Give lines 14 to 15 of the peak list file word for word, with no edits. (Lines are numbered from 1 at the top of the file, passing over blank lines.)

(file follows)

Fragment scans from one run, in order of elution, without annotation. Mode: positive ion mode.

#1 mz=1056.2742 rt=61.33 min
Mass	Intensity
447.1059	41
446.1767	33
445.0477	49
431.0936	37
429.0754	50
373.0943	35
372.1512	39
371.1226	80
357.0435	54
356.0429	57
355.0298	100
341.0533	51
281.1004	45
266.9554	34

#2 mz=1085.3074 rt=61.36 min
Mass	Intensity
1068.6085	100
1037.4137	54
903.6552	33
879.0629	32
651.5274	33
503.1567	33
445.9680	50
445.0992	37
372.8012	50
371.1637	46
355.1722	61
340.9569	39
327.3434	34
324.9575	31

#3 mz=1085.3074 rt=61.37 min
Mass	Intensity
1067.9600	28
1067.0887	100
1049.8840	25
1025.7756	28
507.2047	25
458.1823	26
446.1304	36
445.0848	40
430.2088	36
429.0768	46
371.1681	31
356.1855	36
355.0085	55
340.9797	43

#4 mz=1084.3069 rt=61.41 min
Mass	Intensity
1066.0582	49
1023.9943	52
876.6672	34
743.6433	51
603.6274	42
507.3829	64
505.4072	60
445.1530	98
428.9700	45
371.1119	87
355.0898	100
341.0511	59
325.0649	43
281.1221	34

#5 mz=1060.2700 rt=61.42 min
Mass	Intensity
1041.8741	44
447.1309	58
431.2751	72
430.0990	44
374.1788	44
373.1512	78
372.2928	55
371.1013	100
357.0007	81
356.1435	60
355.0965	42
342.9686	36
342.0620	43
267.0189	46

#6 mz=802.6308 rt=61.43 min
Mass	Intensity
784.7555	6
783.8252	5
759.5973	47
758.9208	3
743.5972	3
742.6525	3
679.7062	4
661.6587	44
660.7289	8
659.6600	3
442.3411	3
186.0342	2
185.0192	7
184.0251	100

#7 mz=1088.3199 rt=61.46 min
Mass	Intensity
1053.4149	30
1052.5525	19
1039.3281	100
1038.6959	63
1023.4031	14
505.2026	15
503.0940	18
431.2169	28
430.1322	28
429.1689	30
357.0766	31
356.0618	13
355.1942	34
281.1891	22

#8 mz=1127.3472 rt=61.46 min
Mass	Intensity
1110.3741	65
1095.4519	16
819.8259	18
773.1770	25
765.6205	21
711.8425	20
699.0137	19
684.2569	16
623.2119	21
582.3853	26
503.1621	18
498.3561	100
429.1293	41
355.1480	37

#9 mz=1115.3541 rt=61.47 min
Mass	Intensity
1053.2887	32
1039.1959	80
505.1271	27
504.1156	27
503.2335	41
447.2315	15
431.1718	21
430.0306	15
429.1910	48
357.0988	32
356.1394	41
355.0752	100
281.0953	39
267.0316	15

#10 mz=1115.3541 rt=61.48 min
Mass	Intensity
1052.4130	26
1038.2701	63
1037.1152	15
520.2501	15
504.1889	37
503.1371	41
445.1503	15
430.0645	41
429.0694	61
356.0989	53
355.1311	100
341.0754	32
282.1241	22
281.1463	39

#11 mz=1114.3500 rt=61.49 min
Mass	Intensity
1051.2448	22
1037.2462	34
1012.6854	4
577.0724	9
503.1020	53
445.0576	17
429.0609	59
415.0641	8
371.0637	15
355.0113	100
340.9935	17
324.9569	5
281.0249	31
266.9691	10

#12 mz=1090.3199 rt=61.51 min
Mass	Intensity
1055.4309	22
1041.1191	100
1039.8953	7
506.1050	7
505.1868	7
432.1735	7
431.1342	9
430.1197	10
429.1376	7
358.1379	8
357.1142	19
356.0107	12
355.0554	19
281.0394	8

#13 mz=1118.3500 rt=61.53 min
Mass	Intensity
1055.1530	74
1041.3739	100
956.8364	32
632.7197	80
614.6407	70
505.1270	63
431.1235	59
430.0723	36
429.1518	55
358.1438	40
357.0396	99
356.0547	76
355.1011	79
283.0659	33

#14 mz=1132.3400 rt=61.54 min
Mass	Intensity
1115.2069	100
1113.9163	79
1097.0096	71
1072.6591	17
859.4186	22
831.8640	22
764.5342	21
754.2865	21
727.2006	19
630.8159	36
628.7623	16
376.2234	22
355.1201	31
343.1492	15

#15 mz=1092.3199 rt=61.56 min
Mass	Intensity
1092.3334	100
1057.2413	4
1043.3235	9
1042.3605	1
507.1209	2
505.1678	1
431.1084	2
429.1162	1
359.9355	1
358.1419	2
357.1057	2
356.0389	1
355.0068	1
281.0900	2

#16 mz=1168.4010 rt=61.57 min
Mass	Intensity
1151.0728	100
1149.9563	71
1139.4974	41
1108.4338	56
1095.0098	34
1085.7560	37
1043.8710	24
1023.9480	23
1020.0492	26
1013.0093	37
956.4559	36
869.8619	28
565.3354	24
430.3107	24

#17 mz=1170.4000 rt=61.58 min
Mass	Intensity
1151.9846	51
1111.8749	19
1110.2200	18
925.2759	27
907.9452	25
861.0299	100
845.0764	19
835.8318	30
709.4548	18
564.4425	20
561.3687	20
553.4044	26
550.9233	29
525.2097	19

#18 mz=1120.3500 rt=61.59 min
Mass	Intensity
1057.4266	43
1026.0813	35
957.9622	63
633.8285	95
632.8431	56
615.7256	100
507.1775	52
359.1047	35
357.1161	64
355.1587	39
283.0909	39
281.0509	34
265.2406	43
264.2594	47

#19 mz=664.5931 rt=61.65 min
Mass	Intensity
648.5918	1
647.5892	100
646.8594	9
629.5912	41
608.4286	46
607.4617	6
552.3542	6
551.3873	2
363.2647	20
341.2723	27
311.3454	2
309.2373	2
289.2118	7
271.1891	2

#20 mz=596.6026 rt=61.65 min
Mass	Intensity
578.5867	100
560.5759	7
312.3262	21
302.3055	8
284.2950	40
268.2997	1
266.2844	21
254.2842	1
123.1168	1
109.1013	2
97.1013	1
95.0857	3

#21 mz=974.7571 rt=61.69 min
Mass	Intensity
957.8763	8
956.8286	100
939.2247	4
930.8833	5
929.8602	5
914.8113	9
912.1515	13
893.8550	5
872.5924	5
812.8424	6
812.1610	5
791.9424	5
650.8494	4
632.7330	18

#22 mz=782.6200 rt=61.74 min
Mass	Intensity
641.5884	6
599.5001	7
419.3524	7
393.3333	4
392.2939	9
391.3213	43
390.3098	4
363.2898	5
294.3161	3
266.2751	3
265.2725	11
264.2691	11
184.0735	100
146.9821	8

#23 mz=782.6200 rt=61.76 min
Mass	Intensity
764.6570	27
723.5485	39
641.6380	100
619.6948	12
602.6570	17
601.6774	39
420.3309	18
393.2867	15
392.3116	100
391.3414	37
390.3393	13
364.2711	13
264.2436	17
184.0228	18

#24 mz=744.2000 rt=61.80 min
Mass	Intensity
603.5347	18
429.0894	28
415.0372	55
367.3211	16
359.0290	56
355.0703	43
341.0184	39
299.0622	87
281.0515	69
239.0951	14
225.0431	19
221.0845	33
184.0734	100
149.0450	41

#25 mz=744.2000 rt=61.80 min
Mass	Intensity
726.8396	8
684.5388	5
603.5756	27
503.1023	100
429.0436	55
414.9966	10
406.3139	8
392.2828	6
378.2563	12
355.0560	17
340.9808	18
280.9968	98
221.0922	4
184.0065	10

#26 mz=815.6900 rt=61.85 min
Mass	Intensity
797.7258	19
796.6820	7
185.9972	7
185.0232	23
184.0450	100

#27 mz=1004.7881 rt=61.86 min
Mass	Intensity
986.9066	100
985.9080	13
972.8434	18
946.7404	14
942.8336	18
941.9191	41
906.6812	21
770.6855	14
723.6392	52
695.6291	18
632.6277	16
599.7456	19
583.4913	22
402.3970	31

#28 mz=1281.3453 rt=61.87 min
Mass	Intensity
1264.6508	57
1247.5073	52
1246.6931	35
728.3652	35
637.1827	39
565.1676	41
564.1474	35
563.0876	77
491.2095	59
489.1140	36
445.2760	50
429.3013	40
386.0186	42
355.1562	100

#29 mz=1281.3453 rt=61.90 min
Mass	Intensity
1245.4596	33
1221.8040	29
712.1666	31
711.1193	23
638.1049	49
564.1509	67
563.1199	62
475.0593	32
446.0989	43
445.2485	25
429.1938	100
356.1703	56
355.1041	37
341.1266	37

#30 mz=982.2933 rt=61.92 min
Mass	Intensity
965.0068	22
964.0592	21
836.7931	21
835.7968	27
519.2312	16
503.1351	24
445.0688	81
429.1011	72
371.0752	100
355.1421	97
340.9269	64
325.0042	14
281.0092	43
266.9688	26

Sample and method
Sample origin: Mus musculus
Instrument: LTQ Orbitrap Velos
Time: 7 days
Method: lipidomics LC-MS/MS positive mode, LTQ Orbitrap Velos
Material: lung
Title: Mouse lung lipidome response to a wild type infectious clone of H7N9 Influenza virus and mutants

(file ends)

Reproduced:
355.0298	100
341.0533	51